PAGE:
Midfield was also a large issue, with the team not being able to string together passes. This was mostly a confidence and temperament issue. They were becoming frustrated too easily, and that frustration led to mistakes, bad touches, and the tendency to blame others for their own shortcomings. Since the team is now without Cahill, who is amazing at finding and creating space, the Australians will really need to practice feeding the ball to each other, as the replacement strikers will not be as experienced.
Excellent showing by the Germans, easily the best team in the tournament so far. I only hope Australia is able to put this game behind them and bounce back.
Now on to the analysis.
Despite the low score, and the two non-powerhouse teams, this was a very exciting game. Both sides were hungry for a victory, and unlike the game right before (see Algeria vs Slovenia), Ghana and Serbia kept pushing against each other, taking shots, creating breakaways, excellent spot kicks, you name it and there it was. However, what kept this game from easily being a four to three scoreline was the tremendous defense from both sides.
Gyan through on goal? Vidic heroically steps in front and clears the ball. Zigic trying to head the ball off of a cross? Mensah is equal to it. Now, I expected a tough defense from Serbia, but Ghana surprised me. Without Essien I thought the youthful bunch would be an attacking nightmare, but they were very balanced.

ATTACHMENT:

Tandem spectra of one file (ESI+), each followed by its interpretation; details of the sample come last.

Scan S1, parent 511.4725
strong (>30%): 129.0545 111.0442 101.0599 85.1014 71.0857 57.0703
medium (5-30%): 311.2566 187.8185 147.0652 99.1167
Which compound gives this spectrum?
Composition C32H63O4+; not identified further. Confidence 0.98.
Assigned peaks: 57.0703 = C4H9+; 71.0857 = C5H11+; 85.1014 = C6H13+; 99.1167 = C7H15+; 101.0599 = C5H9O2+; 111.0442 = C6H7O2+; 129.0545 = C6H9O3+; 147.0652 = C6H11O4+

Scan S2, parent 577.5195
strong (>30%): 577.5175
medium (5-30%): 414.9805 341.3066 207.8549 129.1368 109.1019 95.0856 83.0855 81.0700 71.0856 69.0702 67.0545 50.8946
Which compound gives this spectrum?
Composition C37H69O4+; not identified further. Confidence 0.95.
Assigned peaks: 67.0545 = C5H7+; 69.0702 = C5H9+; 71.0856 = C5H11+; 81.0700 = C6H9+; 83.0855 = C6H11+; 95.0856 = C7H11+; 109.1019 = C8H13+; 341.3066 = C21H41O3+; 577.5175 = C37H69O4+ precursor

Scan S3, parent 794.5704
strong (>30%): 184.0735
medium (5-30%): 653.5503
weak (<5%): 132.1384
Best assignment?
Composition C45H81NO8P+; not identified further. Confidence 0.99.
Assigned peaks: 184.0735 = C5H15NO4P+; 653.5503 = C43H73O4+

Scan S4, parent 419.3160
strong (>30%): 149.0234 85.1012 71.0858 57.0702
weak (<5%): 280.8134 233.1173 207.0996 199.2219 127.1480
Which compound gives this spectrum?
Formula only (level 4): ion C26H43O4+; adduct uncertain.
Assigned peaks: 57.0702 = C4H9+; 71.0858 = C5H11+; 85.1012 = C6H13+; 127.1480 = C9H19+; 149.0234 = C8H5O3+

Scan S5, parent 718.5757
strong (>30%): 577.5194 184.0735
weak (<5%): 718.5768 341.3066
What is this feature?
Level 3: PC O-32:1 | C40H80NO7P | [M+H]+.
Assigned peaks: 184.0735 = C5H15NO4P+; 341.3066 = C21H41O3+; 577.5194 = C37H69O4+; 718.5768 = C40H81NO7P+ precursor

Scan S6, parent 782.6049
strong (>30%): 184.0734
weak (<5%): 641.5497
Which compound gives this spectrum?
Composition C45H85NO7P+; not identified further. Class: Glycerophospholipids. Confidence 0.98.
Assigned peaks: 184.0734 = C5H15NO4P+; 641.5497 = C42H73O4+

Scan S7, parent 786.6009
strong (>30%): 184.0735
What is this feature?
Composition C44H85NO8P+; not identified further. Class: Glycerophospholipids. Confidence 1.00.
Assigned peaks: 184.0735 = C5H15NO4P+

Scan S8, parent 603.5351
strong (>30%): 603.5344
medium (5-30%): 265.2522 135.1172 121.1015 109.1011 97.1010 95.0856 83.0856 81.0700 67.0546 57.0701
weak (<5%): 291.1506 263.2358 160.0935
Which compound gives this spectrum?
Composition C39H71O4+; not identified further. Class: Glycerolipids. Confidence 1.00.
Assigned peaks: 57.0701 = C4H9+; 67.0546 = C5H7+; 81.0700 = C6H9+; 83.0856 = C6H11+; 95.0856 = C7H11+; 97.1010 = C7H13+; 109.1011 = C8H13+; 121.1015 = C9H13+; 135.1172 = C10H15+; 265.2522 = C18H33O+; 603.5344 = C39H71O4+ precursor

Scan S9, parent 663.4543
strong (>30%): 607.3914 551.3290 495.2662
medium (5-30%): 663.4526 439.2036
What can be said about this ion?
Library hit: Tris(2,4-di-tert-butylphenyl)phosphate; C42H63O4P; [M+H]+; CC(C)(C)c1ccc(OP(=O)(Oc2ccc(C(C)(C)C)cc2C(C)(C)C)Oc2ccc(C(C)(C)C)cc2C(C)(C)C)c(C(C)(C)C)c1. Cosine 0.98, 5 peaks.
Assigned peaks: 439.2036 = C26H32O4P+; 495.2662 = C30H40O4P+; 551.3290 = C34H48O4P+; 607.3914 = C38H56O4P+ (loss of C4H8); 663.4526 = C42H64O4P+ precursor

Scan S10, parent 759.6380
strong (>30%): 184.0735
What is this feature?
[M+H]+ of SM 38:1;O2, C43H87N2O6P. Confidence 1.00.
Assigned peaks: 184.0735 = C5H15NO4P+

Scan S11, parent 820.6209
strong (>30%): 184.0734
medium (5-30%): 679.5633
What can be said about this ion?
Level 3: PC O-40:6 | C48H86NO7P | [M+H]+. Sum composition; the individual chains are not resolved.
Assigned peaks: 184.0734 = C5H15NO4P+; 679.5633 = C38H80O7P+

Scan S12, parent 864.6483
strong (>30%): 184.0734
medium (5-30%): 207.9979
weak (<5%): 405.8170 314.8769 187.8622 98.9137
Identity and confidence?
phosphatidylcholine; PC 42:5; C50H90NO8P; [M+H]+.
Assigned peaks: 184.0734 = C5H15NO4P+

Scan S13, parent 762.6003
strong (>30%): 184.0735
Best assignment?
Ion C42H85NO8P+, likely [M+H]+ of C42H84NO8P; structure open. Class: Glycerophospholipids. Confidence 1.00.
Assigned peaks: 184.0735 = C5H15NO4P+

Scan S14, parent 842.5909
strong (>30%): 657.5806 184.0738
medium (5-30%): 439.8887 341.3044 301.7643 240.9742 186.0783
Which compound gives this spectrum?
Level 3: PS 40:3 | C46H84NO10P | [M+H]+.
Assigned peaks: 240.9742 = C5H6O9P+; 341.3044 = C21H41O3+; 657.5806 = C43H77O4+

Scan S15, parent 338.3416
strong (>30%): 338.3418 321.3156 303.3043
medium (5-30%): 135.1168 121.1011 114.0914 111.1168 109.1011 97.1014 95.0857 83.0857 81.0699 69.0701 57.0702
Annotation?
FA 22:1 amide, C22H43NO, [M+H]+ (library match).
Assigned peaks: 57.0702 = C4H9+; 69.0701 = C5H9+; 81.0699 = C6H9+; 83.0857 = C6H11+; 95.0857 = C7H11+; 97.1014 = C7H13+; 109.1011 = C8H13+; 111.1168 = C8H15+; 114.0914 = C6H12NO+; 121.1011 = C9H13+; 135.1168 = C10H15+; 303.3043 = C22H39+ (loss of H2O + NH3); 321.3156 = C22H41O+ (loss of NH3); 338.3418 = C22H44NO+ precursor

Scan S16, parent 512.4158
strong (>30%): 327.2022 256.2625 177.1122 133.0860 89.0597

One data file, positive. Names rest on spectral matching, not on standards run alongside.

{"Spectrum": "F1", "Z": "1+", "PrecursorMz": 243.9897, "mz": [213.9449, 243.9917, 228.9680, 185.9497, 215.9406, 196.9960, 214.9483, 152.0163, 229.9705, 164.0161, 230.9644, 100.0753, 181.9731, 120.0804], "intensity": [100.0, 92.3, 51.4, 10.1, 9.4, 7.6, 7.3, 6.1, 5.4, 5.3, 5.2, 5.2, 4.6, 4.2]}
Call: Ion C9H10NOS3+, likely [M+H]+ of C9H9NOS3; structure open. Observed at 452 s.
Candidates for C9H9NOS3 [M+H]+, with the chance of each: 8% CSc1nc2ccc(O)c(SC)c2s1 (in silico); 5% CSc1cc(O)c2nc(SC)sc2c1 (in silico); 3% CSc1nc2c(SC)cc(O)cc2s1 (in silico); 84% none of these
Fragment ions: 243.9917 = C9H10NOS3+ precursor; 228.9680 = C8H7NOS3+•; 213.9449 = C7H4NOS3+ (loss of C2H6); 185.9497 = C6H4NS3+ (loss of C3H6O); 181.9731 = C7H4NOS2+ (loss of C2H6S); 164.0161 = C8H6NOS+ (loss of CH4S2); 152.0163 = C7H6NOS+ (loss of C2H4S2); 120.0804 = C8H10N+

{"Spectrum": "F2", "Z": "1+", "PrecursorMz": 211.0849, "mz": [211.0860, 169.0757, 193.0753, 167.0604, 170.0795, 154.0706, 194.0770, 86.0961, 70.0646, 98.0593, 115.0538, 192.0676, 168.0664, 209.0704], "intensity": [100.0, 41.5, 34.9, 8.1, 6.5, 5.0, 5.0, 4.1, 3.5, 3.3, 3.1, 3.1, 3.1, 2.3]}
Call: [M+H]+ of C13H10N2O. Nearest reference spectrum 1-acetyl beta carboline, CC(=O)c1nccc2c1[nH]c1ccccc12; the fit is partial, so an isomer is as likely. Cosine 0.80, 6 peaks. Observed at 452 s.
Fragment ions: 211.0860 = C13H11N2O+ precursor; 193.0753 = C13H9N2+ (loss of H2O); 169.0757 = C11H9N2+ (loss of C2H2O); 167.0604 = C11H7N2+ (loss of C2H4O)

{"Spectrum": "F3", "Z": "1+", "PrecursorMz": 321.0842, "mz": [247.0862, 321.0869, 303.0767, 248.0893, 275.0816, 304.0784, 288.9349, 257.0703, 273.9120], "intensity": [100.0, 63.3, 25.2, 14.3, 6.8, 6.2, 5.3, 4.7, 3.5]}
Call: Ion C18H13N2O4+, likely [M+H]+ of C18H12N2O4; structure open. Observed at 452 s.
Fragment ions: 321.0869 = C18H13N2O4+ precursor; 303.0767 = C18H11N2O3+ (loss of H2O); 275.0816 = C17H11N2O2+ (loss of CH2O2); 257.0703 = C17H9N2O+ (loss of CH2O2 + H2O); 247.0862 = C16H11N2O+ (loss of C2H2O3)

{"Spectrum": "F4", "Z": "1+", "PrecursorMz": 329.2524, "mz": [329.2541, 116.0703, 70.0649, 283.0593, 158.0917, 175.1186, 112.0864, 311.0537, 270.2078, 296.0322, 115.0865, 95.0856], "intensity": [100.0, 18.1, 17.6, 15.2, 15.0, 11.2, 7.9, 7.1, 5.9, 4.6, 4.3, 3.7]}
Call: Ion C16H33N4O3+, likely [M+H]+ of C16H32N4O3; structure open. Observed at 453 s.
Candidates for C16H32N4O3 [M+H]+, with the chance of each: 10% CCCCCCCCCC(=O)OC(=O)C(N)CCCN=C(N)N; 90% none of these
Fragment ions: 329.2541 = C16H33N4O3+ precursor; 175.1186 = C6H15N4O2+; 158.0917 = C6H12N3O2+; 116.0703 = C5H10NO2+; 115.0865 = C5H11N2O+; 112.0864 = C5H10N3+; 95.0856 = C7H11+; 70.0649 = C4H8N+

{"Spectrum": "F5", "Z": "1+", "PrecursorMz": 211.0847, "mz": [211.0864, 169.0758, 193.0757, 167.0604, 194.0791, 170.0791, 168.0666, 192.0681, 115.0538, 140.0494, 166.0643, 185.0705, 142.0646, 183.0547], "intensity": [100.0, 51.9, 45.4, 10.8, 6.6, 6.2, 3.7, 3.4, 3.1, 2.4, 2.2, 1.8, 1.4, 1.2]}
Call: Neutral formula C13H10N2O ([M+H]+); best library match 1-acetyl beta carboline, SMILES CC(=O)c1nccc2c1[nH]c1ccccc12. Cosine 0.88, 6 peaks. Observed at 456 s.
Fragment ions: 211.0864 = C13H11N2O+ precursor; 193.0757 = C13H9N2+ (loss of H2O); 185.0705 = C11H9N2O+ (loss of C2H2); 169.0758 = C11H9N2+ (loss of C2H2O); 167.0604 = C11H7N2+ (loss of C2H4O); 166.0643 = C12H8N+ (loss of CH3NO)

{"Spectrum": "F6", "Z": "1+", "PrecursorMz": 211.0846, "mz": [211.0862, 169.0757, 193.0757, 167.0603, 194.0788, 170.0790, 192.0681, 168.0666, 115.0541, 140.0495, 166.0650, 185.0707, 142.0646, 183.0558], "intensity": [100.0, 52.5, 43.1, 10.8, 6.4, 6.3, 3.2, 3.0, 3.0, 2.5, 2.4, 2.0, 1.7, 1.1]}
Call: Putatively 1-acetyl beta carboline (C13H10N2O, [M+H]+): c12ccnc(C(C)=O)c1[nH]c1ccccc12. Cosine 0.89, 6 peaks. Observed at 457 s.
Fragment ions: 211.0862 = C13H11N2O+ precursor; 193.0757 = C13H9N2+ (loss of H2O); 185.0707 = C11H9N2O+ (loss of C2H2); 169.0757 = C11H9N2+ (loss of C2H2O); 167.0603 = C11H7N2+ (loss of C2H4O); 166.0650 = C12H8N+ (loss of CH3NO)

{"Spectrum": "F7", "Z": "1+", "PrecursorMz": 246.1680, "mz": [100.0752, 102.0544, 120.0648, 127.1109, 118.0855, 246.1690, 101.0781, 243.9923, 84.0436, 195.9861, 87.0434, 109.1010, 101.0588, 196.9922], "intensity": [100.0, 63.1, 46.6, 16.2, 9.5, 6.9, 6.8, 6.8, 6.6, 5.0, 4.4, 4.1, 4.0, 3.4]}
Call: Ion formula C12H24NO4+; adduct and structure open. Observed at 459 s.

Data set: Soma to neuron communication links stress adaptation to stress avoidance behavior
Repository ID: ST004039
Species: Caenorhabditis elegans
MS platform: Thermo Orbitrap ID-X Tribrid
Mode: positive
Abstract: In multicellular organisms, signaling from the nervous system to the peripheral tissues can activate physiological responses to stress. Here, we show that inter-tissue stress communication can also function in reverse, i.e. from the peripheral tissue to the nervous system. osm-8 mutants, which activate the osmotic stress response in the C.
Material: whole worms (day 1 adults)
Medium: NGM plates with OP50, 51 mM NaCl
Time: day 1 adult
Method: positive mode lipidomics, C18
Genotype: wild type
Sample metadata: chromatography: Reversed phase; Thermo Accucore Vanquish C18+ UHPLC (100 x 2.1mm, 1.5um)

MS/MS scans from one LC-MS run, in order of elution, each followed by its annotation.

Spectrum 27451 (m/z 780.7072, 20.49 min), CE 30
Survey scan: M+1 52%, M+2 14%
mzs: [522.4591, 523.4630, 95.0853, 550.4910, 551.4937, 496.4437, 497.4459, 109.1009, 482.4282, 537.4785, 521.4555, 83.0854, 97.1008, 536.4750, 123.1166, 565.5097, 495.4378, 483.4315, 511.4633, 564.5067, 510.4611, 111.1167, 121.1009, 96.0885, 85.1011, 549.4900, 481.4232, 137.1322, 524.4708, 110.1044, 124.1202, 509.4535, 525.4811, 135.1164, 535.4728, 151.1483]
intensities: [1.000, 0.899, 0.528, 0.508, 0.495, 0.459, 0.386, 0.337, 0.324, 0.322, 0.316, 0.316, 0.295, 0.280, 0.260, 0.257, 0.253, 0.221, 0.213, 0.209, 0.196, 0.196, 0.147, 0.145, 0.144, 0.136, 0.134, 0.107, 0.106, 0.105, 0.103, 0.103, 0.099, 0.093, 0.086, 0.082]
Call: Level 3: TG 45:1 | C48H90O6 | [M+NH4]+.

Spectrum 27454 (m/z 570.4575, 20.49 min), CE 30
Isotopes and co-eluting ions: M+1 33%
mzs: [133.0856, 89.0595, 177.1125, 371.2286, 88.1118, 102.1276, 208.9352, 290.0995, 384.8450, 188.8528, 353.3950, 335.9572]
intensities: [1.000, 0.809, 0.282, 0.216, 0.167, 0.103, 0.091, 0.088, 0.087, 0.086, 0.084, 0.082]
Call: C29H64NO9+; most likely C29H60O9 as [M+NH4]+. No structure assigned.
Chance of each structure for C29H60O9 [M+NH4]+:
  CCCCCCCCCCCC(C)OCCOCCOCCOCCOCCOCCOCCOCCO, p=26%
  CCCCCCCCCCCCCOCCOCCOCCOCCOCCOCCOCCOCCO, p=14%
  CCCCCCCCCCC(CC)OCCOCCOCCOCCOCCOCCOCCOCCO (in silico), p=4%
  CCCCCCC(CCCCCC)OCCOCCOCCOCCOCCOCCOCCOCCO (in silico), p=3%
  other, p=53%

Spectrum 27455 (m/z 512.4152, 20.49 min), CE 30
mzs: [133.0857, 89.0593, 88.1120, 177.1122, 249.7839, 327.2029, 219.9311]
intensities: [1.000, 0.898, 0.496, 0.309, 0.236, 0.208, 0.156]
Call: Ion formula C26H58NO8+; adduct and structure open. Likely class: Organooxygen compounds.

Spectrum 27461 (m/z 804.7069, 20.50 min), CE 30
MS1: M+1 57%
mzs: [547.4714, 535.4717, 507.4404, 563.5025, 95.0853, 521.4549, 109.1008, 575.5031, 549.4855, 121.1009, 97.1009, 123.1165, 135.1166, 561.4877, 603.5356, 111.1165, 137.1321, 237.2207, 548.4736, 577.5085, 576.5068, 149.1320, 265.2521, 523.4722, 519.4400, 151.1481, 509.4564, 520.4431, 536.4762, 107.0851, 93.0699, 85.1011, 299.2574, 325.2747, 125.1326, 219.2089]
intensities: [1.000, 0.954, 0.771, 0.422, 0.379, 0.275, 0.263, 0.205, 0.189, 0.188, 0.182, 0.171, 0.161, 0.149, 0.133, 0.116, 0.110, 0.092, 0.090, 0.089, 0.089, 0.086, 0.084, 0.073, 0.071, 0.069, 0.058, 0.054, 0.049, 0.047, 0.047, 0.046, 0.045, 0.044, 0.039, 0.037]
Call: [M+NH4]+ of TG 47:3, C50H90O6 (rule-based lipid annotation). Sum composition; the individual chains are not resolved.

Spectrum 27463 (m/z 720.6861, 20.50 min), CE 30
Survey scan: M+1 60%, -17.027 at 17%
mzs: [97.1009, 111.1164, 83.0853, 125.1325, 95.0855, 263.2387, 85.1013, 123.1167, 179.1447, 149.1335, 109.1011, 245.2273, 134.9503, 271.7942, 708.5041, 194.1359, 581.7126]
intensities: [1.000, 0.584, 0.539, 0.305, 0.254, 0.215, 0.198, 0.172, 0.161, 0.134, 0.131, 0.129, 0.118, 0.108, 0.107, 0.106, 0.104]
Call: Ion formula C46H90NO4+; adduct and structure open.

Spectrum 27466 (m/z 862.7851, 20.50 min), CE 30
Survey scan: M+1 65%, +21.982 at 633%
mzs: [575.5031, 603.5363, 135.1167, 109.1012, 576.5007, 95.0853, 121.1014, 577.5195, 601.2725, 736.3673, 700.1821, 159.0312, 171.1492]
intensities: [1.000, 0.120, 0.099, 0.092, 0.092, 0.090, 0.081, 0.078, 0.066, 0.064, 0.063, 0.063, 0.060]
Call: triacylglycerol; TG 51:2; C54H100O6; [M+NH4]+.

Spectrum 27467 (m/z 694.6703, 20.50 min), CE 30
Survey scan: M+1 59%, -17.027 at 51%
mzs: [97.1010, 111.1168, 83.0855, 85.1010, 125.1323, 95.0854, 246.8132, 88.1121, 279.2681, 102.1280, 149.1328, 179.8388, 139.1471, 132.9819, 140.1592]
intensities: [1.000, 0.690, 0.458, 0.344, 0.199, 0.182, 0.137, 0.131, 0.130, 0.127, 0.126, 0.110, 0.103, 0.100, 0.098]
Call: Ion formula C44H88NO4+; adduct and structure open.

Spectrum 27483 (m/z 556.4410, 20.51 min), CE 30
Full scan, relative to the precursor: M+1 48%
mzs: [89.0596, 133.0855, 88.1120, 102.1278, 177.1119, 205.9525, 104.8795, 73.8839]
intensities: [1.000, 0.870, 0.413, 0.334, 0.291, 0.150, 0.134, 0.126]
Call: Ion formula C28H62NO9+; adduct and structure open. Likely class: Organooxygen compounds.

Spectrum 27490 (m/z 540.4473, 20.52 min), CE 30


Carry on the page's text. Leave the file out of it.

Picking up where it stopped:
Unfortunately for Serbia, they were to become victimized when Lukovic received a second yellow in the seventy-fifth minute, dropping Serbia down to ten men. Ghana would take advantage and keep pressing, until finally Serbia made a mistake, when Kuzmanovic executes a clear hand ball on a ball lobbed into the box, immediately the referee calls for the penalty, which Gyan scores with ease.
Poor Serbia will be disappointed by this result, but they should take pride in that they did play well. There only main weakness was their lack for goalscoring, with the six-foot-eight Zigic having little to no impact on the game. Ghana on the other hand still had the occasional defensive lapse, but that could be chalked up to first-game nerves. However, on the whole, I was very impressed by both teams, it's a shame that with Germany in the group that only one of these teams will be likely to make it to the second round.
Final Score: Serbia 0 - 1 Ghana
Now i'm the type of person that likes to hear the crowd, I like to hear the oohs and aahs, the cheers and boos. But there is one device that is preventing that, the hated vuvuzela. Dubbed the "soundtrack to the World Cup", South African fans pleaded with FIFA to allow the instruments to be used, and FIFA gave in.
What a horrible mistake.